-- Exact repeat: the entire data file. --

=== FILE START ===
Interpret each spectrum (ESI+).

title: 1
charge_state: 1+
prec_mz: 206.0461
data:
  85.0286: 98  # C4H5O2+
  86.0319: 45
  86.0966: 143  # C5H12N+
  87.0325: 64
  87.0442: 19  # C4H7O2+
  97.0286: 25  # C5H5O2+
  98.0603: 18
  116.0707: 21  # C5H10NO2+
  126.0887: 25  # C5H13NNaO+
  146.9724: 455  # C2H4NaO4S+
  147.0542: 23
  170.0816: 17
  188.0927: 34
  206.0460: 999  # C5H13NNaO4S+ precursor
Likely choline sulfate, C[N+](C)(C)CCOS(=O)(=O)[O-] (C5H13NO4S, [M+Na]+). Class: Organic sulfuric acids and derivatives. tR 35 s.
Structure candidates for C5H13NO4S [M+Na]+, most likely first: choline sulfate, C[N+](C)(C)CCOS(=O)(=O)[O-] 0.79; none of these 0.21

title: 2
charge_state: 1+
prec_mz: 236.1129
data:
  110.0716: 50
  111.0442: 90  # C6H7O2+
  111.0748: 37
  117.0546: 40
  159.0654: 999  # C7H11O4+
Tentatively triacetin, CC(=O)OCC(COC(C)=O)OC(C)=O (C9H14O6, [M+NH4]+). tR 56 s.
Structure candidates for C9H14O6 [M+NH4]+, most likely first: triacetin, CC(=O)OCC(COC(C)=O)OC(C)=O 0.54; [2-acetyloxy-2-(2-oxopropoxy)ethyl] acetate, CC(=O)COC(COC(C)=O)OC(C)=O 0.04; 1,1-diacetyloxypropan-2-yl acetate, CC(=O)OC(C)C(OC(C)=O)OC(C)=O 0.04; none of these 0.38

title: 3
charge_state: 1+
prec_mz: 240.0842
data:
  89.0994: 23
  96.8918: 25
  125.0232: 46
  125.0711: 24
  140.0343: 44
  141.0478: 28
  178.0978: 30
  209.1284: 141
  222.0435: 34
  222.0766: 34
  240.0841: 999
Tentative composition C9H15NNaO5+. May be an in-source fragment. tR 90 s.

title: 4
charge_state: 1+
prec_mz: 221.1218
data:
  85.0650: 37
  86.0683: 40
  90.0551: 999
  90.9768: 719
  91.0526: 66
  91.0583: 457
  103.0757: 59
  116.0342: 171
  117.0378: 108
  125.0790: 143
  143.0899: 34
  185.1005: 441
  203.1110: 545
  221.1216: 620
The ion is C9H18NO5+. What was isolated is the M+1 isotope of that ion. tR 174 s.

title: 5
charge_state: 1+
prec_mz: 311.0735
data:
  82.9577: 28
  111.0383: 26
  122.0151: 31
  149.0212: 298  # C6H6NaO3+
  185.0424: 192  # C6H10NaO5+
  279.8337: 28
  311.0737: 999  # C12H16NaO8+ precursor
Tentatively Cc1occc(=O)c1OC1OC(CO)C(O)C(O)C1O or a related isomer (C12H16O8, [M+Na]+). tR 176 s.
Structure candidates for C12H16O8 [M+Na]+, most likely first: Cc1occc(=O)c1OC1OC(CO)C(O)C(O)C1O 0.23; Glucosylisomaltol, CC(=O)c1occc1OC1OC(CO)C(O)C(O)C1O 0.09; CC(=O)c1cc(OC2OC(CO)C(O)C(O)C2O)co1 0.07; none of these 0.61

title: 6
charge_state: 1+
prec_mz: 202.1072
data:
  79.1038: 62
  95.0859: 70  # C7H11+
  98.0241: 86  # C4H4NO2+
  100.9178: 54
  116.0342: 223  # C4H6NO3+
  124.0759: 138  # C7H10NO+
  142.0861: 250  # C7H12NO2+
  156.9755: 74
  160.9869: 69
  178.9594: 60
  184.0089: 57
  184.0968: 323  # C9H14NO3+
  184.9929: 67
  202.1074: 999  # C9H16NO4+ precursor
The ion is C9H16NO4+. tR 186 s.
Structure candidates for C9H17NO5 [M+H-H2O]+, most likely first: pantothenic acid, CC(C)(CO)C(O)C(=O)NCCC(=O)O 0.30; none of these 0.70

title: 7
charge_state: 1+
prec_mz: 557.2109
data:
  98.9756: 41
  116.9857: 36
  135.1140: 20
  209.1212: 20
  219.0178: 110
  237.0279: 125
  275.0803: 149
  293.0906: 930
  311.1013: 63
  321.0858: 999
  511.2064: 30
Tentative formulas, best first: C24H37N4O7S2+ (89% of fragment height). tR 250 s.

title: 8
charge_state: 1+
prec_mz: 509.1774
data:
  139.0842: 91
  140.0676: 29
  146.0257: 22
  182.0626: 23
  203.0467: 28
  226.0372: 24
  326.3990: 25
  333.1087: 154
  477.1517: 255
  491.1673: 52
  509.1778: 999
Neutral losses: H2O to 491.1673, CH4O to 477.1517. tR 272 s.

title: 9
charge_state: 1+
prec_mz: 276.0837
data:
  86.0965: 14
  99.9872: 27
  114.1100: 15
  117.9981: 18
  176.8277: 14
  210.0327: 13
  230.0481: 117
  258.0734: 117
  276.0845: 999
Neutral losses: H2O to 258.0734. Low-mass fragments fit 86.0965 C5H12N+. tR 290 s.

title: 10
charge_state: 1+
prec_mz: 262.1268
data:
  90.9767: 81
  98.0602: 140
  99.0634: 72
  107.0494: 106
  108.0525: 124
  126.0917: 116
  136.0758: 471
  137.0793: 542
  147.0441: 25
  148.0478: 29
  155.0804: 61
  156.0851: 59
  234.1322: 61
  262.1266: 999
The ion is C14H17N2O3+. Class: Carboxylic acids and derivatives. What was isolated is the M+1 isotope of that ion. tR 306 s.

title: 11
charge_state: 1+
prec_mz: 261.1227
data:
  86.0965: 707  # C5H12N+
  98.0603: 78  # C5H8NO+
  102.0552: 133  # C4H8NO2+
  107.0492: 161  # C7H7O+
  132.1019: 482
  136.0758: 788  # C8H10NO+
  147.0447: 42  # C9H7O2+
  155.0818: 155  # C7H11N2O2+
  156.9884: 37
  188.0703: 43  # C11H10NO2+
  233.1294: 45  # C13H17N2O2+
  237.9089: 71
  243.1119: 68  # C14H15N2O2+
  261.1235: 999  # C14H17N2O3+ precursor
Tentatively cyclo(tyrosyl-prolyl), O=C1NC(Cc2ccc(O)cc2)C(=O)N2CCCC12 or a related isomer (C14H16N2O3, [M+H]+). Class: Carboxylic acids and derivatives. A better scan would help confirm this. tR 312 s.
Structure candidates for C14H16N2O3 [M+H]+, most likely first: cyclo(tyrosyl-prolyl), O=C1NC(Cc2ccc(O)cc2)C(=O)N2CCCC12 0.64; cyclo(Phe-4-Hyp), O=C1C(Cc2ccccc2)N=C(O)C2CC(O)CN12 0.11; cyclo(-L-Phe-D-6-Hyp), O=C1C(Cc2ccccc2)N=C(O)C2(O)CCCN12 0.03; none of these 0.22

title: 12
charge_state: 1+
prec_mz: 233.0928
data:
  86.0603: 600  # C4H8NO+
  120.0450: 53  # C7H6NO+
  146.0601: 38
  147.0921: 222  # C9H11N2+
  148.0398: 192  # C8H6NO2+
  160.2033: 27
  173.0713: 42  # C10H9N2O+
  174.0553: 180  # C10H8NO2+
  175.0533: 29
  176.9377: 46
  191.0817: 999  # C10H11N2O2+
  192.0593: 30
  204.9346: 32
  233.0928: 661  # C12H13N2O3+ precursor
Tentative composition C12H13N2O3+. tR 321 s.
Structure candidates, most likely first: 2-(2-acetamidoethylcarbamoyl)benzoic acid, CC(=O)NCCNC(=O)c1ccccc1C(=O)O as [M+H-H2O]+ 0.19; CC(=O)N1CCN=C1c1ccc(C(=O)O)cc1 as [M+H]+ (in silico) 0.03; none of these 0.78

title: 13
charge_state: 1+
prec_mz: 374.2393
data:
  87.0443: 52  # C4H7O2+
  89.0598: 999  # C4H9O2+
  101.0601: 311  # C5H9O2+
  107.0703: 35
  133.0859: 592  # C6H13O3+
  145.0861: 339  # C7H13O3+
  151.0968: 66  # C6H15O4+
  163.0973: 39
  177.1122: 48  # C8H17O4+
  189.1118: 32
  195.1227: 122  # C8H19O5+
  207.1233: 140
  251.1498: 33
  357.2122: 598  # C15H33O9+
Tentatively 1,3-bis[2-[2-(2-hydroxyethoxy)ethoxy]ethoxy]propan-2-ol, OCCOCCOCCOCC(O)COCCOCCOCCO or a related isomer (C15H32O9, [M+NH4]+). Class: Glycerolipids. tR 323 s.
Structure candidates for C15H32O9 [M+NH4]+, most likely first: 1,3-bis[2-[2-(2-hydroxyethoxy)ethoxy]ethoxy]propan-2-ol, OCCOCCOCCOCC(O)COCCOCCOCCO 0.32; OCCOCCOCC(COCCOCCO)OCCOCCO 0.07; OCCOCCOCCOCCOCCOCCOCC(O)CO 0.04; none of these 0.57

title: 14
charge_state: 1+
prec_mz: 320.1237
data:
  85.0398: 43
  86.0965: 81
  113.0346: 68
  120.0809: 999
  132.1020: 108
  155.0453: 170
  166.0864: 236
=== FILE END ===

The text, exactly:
Interpret each spectrum (ESI+).

title: 1
charge_state: 1+
prec_mz: 206.0461
data:
  85.0286: 98  # C4H5O2+
  86.0319: 45
  86.0966: 143  # C5H12N+
  87.0325: 64
  87.0442: 19  # C4H7O2+
  97.0286: 25  # C5H5O2+
  98.0603: 18
  116.0707: 21  # C5H10NO2+
  126.0887: 25  # C5H13NNaO+
  146.9724: 455  # C2H4NaO4S+
  147.0542: 23
  170.0816: 17
  188.0927: 34
  206.0460: 999  # C5H13NNaO4S+ precursor
Likely choline sulfate, C[N+](C)(C)CCOS(=O)(=O)[O-] (C5H13NO4S, [M+Na]+). Class: Organic sulfuric acids and derivatives. tR 35 s.
Structure candidates for C5H13NO4S [M+Na]+, most likely first: choline sulfate, C[N+](C)(C)CCOS(=O)(=O)[O-] 0.79; none of these 0.21

title: 2
charge_state: 1+
prec_mz: 236.1129
data:
  110.0716: 50
  111.0442: 90  # C6H7O2+
  111.0748: 37
  117.0546: 40
  159.0654: 999  # C7H11O4+
Tentatively triacetin, CC(=O)OCC(COC(C)=O)OC(C)=O (C9H14O6, [M+NH4]+). tR 56 s.
Structure candidates for C9H14O6 [M+NH4]+, most likely first: triacetin, CC(=O)OCC(COC(C)=O)OC(C)=O 0.54; [2-acetyloxy-2-(2-oxopropoxy)ethyl] acetate, CC(=O)COC(COC(C)=O)OC(C)=O 0.04; 1,1-diacetyloxypropan-2-yl acetate, CC(=O)OC(C)C(OC(C)=O)OC(C)=O 0.04; none of these 0.38

title: 3
charge_state: 1+
prec_mz: 240.0842
data:
  89.0994: 23
  96.8918: 25
  125.0232: 46
  125.0711: 24
  140.0343: 44
  141.0478: 28
  178.0978: 30
  209.1284: 141
  222.0435: 34
  222.0766: 34
  240.0841: 999
Tentative composition C9H15NNaO5+. May be an in-source fragment. tR 90 s.

title: 4
charge_state: 1+
prec_mz: 221.1218
data:
  85.0650: 37
  86.0683: 40
  90.0551: 999
  90.9768: 719
  91.0526: 66
  91.0583: 457
  103.0757: 59
  116.0342: 171
  117.0378: 108
  125.0790: 143
  143.0899: 34
  185.1005: 441
  203.1110: 545
  221.1216: 620
The ion is C9H18NO5+. What was isolated is the M+1 isotope of that ion. tR 174 s.

title: 5
charge_state: 1+
prec_mz: 311.0735
data:
  82.9577: 28
  111.0383: 26
  122.0151: 31
  149.0212: 298  # C6H6NaO3+
  185.0424: 192  # C6H10NaO5+
  279.8337: 28
  311.0737: 999  # C12H16NaO8+ precursor
Tentatively Cc1occc(=O)c1OC1OC(CO)C(O)C(O)C1O or a related isomer (C12H16O8, [M+Na]+). tR 176 s.
Structure candidates for C12H16O8 [M+Na]+, most likely first: Cc1occc(=O)c1OC1OC(CO)C(O)C(O)C1O 0.23; Glucosylisomaltol, CC(=O)c1occc1OC1OC(CO)C(O)C(O)C1O 0.09; CC(=O)c1cc(OC2OC(CO)C(O)C(O)C2O)co1 0.07; none of these 0.61

title: 6
charge_state: 1+
prec_mz: 202.1072
data:
  79.1038: 62
  95.0859: 70  # C7H11+
  98.0241: 86  # C4H4NO2+
  100.9178: 54
  116.0342: 223  # C4H6NO3+
  124.0759: 138  # C7H10NO+
  142.0861: 250  # C7H12NO2+
  156.9755: 74
  160.9869: 69
  178.9594: 60
  184.0089: 57
  184.0968: 323  # C9H14NO3+
  184.9929: 67
  202.1074: 999  # C9H16NO4+ precursor
The ion is C9H16NO4+. tR 186 s.
Structure candidates for C9H17NO5 [M+H-H2O]+, most likely first: pantothenic acid, CC(C)(CO)C(O)C(=O)NCCC(=O)O 0.30; none of these 0.70

title: 7
charge_state: 1+
prec_mz: 557.2109
data:
  98.9756: 41
  116.9857: 36
  135.1140: 20
  209.1212: 20
  219.0178: 110
  237.0279: 125
  275.0803: 149
  293.0906: 930
  311.1013: 63
  321.0858: 999
  511.2064: 30
Tentative formulas, best first: C24H37N4O7S2+ (89% of fragment height). tR 250 s.

title: 8
charge_state: 1+
prec_mz: 509.1774
data:
  139.0842: 91
  140.0676: 29
  146.0257: 22
  182.0626: 23
  203.0467: 28
  226.0372: 24
  326.3990: 25
  333.1087: 154
  477.1517: 255
  491.1673: 52
  509.1778: 999
Neutral losses: H2O to 491.1673, CH4O to 477.1517. tR 272 s.

title: 9
charge_state: 1+
prec_mz: 276.0837
data:
  86.0965: 14
  99.9872: 27
  114.1100: 15
  117.9981: 18
  176.8277: 14
  210.0327: 13
  230.0481: 117
  258.0734: 117
  276.0845: 999
Neutral losses: H2O to 258.0734. Low-mass fragments fit 86.0965 C5H12N+. tR 290 s.

title: 10
charge_state: 1+
prec_mz: 262.1268
data:
  90.9767: 81
  98.0602: 140
  99.0634: 72
  107.0494: 106
  108.0525: 124
  126.0917: 116
  136.0758: 471
  137.0793: 542
  147.0441: 25
  148.0478: 29
  155.0804: 61
  156.0851: 59
  234.1322: 61
  262.1266: 999
The ion is C14H17N2O3+. Class: Carboxylic acids and derivatives. What was isolated is the M+1 isotope of that ion. tR 306 s.

title: 11
charge_state: 1+
prec_mz: 261.1227
data:
  86.0965: 707  # C5H12N+
  98.0603: 78  # C5H8NO+
  102.0552: 133  # C4H8NO2+
  107.0492: 161  # C7H7O+
  132.1019: 482
  136.0758: 788  # C8H10NO+
  147.0447: 42  # C9H7O2+
  155.0818: 155  # C7H11N2O2+
  156.9884: 37
  188.0703: 43  # C11H10NO2+
  233.1294: 45  # C13H17N2O2+
  237.9089: 71
  243.1119: 68  # C14H15N2O2+
  261.1235: 999  # C14H17N2O3+ precursor
Tentatively cyclo(tyrosyl-prolyl), O=C1NC(Cc2ccc(O)cc2)C(=O)N2CCCC12 or a related isomer (C14H16N2O3, [M+H]+). Class: Carboxylic acids and derivatives. A better scan would help confirm this. tR 312 s.
Structure candidates for C14H16N2O3 [M+H]+, most likely first: cyclo(tyrosyl-prolyl), O=C1NC(Cc2ccc(O)cc2)C(=O)N2CCCC12 0.64; cyclo(Phe-4-Hyp), O=C1C(Cc2ccccc2)N=C(O)C2CC(O)CN12 0.11; cyclo(-L-Phe-D-6-Hyp), O=C1C(Cc2ccccc2)N=C(O)C2(O)CCCN12 0.03; none of these 0.22

title: 12
charge_state: 1+
prec_mz: 233.0928
data:
  86.0603: 600  # C4H8NO+
  120.0450: 53  # C7H6NO+
  146.0601: 38
  147.0921: 222  # C9H11N2+
  148.0398: 192  # C8H6NO2+
  160.2033: 27
  173.0713: 42  # C10H9N2O+
  174.0553: 180  # C10H8NO2+
  175.0533: 29
  176.9377: 46
  191.0817: 999  # C10H11N2O2+
  192.0593: 30
  204.9346: 32
  233.0928: 661  # C12H13N2O3+ precursor
Tentative composition C12H13N2O3+. tR 321 s.
Structure candidates, most likely first: 2-(2-acetamidoethylcarbamoyl)benzoic acid, CC(=O)NCCNC(=O)c1ccccc1C(=O)O as [M+H-H2O]+ 0.19; CC(=O)N1CCN=C1c1ccc(C(=O)O)cc1 as [M+H]+ (in silico) 0.03; none of these 0.78

title: 13
charge_state: 1+
prec_mz: 374.2393
data:
  87.0443: 52  # C4H7O2+
  89.0598: 999  # C4H9O2+
  101.0601: 311  # C5H9O2+
  107.0703: 35
  133.0859: 592  # C6H13O3+
  145.0861: 339  # C7H13O3+
  151.0968: 66  # C6H15O4+
  163.0973: 39
  177.1122: 48  # C8H17O4+
  189.1118: 32
  195.1227: 122  # C8H19O5+
  207.1233: 140
  251.1498: 33
  357.2122: 598  # C15H33O9+
Tentatively 1,3-bis[2-[2-(2-hydroxyethoxy)ethoxy]ethoxy]propan-2-ol, OCCOCCOCCOCC(O)COCCOCCOCCO or a related isomer (C15H32O9, [M+NH4]+). Class: Glycerolipids. tR 323 s.
Structure candidates for C15H32O9 [M+NH4]+, most likely first: 1,3-bis[2-[2-(2-hydroxyethoxy)ethoxy]ethoxy]propan-2-ol, OCCOCCOCCOCC(O)COCCOCCOCCO 0.32; OCCOCCOCC(COCCOCCO)OCCOCCO 0.07; OCCOCCOCCOCCOCCOCCOCC(O)CO 0.04; none of these 0.57

title: 14
charge_state: 1+
prec_mz: 320.1237
data:
  85.0398: 43
  86.0965: 81
  113.0346: 68
  120.0809: 999
  132.1020: 108
  155.0453: 170
  166.0864: 236